When people complain about the relentless snark and bile of the internet, I never get it. Maybe I’ve just feathered too comfortable a nest for myself in Reader, on Twitter, and here on the Sesame Street of Snarkmarket. Whatever the case, the complaint just never rings true. It never corresponds to my actual experience of the internet.
Tonight, it does.
I’m not going to write about this at length, but I do want to make two small contributions to the conversation (mostly snarky, mostly bilious) about my former colleague Jim Romenesko, my first employer the Poynter Institute, and my friend Julie Moos. (Here’s the post that kicked it off, just in case you’re not already inside this particular filter bubble. None of this will make any sense if you don’t know the backstory.)
First: I like Choire Sicha’s thinking and writing a lot, but man was it hard to read this post. To my eye, it goes beyond criticism: Choire’s post is cruel. And so much of the Twitter pile-on, from so many people I admire, has been similarly cruel. It’s been painful to watch. And so, finally: I get it.
Second: I think it’s fair to summarize the public response to Poynter’s assessment of Jim’s editing as: “Are you kidding me? Nobody cared about that anyway!” There’s also a twist of: “You guys at Poynter over-intellectualize everything.” This is, I guess, an easy response, but it’s also an unsettling one in an era when we (read: the people who read Romenesko) criticize so many other institutions precisely for being opaque and thoughtless.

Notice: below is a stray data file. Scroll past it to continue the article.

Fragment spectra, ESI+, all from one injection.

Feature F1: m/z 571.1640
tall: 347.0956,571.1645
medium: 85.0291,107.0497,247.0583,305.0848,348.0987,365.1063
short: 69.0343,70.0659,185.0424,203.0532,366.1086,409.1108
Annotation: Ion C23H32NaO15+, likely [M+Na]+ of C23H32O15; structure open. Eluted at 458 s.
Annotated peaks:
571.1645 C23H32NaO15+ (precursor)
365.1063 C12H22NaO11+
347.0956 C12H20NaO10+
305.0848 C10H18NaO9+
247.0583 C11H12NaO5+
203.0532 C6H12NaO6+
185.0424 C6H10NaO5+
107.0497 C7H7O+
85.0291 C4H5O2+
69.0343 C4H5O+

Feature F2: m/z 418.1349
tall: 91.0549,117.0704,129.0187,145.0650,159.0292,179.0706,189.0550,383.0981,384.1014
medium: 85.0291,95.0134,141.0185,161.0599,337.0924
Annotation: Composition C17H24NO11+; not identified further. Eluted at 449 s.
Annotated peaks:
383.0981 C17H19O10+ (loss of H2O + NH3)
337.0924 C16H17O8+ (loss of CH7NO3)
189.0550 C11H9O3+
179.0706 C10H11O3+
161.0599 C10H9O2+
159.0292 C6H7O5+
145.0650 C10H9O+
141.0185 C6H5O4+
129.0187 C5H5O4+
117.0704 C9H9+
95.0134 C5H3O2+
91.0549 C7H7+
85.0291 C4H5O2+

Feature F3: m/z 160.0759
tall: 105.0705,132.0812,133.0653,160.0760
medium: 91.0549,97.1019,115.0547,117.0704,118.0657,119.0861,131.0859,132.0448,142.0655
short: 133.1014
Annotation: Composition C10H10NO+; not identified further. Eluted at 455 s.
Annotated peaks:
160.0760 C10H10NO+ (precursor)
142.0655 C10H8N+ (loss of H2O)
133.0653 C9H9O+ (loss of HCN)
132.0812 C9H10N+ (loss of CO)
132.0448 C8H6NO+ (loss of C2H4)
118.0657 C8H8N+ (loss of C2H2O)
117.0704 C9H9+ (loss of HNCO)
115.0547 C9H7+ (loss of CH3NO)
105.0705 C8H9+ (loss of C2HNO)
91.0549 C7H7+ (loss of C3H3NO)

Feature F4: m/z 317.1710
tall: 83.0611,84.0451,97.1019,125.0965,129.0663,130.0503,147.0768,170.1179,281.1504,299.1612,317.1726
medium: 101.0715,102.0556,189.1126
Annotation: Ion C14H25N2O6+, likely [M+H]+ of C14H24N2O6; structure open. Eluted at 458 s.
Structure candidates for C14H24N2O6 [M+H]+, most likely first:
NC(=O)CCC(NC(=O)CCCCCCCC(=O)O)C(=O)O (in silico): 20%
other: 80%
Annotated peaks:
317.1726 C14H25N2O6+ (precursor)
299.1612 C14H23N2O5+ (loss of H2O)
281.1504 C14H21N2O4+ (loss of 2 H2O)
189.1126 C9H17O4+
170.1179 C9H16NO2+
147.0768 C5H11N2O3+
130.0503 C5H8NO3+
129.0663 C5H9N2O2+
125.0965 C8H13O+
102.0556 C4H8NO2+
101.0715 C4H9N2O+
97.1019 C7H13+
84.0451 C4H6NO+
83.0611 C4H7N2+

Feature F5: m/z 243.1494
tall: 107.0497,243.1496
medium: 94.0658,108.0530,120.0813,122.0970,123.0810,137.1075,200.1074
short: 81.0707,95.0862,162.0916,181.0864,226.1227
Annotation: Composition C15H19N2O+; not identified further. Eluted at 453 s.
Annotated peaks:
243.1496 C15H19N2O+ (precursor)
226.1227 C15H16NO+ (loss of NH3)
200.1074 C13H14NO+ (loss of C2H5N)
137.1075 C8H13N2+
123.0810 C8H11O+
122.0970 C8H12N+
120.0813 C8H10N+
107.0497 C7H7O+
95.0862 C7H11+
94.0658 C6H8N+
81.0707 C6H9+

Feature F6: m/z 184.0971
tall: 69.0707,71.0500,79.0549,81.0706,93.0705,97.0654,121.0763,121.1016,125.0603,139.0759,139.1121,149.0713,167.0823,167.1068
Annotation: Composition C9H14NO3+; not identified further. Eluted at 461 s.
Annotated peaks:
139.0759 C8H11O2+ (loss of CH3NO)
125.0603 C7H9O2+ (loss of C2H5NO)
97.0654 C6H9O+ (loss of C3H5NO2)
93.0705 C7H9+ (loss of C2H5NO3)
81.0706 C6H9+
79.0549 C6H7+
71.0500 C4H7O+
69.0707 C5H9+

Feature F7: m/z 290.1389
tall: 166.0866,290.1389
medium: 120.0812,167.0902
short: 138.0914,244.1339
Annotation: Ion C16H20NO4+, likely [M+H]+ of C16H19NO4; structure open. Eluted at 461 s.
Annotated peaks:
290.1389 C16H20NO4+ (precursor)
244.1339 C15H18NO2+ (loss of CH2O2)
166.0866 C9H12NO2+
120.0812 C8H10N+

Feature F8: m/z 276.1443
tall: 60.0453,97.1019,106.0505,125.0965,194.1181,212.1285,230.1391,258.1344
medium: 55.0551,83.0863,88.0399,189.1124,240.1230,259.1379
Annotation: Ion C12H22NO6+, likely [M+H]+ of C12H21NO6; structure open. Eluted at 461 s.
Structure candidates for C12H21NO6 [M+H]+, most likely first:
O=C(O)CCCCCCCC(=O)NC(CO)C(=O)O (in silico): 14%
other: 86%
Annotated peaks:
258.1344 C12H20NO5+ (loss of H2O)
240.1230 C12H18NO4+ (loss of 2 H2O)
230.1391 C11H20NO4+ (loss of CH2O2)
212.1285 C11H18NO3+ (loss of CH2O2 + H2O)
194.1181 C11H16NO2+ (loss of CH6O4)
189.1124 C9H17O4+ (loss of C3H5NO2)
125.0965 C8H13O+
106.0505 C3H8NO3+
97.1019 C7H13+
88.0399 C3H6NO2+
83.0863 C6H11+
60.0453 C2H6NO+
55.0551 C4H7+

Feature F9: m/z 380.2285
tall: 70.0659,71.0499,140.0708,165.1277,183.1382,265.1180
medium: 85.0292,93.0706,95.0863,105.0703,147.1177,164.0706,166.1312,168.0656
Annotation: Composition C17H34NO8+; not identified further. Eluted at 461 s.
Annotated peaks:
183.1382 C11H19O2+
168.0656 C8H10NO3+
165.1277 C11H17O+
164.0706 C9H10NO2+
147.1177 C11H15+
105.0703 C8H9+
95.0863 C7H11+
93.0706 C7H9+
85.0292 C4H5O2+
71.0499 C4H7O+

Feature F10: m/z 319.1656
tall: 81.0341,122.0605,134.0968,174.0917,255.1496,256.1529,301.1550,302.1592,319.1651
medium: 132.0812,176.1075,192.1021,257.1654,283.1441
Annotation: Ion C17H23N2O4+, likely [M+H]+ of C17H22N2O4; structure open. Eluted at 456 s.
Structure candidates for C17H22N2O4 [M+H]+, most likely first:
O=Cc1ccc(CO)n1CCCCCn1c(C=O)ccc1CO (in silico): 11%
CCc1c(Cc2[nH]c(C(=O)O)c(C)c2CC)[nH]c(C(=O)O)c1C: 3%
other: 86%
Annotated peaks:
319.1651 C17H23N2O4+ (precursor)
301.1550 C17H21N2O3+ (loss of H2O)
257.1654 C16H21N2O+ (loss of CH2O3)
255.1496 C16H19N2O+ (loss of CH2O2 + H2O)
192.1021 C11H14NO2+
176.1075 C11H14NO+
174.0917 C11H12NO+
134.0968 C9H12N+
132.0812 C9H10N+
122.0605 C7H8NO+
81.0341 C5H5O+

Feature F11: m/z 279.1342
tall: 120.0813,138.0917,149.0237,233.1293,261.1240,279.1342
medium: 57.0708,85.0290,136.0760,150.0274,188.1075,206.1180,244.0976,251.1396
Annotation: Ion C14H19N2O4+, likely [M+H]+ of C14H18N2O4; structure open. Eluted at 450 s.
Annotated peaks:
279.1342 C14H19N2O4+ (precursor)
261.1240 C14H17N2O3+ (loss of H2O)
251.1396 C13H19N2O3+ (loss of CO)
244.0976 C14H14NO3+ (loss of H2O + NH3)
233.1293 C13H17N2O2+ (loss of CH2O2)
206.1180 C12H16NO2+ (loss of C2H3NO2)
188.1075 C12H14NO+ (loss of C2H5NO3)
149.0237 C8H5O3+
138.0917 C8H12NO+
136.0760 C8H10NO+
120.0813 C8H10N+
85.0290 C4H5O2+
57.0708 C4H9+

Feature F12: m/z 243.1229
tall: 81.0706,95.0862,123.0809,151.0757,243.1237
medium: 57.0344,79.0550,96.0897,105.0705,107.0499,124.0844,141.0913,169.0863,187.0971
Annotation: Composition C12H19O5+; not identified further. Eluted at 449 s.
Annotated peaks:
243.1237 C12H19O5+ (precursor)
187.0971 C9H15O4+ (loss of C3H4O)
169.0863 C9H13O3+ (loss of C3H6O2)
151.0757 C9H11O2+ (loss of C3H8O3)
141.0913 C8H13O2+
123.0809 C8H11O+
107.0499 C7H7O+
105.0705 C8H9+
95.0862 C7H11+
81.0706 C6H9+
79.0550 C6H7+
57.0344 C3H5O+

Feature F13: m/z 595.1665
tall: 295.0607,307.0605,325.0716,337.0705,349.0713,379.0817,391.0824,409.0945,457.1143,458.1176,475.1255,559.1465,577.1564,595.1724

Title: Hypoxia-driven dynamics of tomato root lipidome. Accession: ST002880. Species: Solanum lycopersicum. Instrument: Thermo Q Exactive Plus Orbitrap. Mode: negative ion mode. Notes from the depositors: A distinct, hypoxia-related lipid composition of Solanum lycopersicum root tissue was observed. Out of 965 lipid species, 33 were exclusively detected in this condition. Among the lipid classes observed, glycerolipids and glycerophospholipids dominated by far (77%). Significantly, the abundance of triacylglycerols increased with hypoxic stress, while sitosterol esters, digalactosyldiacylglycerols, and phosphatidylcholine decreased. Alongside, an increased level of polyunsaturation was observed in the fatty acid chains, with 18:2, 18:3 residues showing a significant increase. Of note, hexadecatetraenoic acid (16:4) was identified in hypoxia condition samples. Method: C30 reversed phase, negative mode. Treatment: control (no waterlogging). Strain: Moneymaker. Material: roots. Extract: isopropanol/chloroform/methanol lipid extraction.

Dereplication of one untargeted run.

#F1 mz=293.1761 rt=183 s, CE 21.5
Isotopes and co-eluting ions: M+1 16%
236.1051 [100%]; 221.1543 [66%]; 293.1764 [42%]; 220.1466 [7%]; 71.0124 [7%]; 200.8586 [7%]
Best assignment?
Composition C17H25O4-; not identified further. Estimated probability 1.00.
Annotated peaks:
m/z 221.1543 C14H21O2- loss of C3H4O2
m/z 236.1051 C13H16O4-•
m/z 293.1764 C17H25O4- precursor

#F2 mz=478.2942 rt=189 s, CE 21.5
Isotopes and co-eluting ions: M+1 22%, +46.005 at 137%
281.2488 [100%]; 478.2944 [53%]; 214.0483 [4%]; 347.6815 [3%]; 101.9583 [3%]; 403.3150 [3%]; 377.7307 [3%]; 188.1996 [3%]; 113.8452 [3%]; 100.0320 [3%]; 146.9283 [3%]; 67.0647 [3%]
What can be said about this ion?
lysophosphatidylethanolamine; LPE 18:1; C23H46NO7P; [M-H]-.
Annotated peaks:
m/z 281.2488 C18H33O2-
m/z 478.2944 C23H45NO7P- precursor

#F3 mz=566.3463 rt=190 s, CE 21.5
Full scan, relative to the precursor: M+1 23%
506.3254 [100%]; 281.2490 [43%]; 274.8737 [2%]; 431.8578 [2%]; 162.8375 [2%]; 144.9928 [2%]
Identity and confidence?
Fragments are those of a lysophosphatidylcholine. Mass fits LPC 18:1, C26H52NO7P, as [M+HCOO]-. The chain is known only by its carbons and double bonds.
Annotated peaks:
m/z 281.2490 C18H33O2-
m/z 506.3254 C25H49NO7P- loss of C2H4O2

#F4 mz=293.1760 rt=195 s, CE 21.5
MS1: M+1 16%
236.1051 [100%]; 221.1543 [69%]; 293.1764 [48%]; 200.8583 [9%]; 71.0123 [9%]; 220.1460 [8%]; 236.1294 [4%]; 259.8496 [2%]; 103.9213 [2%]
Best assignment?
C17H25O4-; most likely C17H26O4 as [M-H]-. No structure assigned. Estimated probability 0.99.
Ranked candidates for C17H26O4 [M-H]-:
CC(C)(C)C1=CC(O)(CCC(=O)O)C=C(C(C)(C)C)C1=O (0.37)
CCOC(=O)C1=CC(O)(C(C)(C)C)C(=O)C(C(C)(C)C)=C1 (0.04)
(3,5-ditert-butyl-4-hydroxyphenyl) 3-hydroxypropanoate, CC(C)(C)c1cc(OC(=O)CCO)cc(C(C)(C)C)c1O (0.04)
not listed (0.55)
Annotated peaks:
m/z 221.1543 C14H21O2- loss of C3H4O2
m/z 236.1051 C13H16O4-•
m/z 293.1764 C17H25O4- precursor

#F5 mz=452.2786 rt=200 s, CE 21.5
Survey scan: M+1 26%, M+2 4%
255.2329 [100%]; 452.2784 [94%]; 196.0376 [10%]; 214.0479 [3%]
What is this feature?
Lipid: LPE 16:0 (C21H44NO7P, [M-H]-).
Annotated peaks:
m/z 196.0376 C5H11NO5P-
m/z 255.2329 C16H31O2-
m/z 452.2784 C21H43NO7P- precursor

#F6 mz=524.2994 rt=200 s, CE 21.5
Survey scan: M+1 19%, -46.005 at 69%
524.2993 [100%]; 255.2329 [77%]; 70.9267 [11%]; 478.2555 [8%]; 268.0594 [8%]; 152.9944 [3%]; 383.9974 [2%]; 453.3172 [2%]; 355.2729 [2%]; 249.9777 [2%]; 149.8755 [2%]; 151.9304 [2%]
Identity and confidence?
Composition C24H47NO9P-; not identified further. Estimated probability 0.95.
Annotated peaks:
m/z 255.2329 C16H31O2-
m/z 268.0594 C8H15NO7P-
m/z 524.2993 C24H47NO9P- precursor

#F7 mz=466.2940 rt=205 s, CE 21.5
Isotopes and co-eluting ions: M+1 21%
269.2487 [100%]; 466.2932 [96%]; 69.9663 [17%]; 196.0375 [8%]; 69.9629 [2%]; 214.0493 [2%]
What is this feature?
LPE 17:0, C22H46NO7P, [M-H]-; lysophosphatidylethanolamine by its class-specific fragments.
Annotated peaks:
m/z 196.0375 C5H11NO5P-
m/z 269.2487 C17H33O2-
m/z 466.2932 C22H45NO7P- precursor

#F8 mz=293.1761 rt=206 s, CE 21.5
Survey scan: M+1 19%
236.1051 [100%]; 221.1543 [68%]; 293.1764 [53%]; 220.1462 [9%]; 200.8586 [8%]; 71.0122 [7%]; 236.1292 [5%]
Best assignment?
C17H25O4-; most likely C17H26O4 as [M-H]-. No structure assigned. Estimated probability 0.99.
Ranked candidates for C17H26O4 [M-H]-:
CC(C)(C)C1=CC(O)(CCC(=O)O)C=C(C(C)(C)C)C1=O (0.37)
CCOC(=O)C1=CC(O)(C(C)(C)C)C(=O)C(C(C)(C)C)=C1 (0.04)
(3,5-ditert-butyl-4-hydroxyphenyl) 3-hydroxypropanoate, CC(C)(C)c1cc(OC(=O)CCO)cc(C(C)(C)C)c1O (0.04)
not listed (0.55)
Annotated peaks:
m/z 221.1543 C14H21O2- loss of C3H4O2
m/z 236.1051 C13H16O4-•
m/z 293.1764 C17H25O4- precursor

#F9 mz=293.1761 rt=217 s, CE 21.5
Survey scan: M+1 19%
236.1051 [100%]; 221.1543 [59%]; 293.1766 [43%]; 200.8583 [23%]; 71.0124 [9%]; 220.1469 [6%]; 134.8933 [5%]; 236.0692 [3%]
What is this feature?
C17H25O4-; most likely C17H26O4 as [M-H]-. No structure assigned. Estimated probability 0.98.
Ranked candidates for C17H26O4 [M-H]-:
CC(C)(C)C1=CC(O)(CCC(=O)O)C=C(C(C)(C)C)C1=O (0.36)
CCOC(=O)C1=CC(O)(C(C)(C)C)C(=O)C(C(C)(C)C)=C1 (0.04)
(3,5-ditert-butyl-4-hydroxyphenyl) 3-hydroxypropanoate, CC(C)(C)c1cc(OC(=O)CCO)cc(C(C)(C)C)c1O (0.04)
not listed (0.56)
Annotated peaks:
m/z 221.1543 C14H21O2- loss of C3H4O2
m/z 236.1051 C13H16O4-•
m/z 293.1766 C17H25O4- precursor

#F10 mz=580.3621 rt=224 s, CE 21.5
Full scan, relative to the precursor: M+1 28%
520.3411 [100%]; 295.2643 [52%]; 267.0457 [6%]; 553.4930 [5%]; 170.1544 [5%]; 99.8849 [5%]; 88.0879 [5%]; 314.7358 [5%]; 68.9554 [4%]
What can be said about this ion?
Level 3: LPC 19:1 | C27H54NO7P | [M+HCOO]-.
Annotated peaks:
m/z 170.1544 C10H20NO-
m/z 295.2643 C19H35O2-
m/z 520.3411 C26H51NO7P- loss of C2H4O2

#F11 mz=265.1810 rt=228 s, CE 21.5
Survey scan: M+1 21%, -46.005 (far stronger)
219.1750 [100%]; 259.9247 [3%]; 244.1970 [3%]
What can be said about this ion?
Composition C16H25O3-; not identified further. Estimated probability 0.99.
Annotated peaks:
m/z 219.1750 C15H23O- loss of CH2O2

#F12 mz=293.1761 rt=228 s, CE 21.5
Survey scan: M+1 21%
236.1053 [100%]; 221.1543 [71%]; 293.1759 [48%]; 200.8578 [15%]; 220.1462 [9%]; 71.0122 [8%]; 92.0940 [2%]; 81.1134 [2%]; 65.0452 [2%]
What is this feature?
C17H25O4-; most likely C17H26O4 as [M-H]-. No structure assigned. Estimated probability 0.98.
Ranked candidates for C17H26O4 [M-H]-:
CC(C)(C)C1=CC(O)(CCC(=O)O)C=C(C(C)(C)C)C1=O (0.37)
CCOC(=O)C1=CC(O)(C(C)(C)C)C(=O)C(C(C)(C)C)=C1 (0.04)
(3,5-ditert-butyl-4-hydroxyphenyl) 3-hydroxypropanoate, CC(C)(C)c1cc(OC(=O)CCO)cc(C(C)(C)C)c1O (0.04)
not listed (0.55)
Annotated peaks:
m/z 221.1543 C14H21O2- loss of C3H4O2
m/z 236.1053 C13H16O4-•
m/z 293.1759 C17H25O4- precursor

Listen: there is value in thinking through problems in a structured way. I read Julie’s post—the articulation of a considered, collective decision by many people at Poynter—and yep… I totally disagree with the conclusion. But I admire the clarity and transparency of the reasoning, and I wish we had more institutions working and writing this way. When they do, we ought to argue with them in good faith. I mean jeez, I swear I’m not reaching for false equivalency here… but don’t you think “nobody cared about that anyway” is easy to abuse? Don’t you think it’s been abused before?
Okay, that’s it.
I am, of course, deeply biased by my debt to Poynter and my friendship with Julie and many others there. Poynter was the first place I worked after college, and it’s the place where Matt and I sat in a little computer lab and cobbled together EPIC 2014.
But even so, I’d like to think I’m arguing something general and reasonable here. Simply put, it’s this:
- YES to public reasoning rooted in real values.
- NO to cruelty. NEVER to cruelty.
If it was all floating in from far away, just another toxic cloud from Mordor, I wouldn’t bother writing anything. But it’s not. It’s coming from people who read this RSS feed.